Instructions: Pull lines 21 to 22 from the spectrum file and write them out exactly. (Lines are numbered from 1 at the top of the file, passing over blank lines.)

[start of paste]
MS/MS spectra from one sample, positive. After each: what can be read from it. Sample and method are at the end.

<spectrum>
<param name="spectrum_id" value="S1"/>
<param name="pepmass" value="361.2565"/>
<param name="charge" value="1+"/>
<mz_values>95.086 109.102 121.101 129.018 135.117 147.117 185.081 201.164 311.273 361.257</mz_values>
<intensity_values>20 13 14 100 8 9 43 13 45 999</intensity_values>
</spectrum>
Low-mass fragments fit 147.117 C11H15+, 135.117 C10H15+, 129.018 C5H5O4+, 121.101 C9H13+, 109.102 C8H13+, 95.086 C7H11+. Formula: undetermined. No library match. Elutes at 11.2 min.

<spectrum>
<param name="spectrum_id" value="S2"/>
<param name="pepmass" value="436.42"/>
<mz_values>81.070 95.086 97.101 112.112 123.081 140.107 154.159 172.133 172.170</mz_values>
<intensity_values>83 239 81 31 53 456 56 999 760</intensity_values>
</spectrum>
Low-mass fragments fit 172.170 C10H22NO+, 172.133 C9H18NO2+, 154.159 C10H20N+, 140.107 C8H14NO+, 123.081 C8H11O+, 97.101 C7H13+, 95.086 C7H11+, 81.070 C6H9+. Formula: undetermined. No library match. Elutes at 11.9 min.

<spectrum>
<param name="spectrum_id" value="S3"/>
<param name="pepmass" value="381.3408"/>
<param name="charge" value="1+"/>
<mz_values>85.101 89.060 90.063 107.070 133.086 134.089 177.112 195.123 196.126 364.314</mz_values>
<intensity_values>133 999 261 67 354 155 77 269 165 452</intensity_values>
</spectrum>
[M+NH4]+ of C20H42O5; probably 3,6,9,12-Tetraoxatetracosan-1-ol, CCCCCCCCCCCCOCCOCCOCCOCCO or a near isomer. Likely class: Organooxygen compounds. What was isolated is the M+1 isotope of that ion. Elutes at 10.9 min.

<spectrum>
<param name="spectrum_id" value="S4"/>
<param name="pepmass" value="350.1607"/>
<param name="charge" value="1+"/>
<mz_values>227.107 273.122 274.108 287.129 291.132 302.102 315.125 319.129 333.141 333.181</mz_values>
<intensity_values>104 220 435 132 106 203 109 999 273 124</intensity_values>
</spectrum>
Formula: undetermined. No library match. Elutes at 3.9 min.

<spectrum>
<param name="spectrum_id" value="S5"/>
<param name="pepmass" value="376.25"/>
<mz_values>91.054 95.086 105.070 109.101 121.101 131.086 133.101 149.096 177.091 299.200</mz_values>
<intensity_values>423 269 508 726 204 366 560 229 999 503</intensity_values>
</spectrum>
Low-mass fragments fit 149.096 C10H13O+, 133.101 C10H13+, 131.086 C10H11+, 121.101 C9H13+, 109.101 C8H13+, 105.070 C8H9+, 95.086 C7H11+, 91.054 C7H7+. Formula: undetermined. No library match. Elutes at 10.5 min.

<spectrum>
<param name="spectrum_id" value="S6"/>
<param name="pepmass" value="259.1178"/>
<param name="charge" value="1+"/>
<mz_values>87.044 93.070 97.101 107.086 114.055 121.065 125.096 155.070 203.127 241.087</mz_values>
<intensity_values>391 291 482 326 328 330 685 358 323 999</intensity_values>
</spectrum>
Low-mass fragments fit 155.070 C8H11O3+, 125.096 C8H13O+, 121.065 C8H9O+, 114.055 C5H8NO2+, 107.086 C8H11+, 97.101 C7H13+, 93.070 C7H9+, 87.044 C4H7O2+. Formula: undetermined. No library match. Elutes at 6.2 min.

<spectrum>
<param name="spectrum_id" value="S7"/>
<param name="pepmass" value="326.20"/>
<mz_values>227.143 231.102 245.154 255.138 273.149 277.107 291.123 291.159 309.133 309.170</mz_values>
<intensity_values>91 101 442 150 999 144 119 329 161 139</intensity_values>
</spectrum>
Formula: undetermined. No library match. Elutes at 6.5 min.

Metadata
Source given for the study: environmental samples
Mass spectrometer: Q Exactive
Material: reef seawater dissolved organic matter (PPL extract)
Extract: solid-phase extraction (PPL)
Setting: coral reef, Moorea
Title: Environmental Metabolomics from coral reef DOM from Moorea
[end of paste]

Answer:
<mz_values>85.101 89.060 90.063 107.070 133.086 134.089 177.112 195.123 196.126 364.314</mz_values>
<intensity_values>133 999 261 67 354 155 77 269 165 452</intensity_values>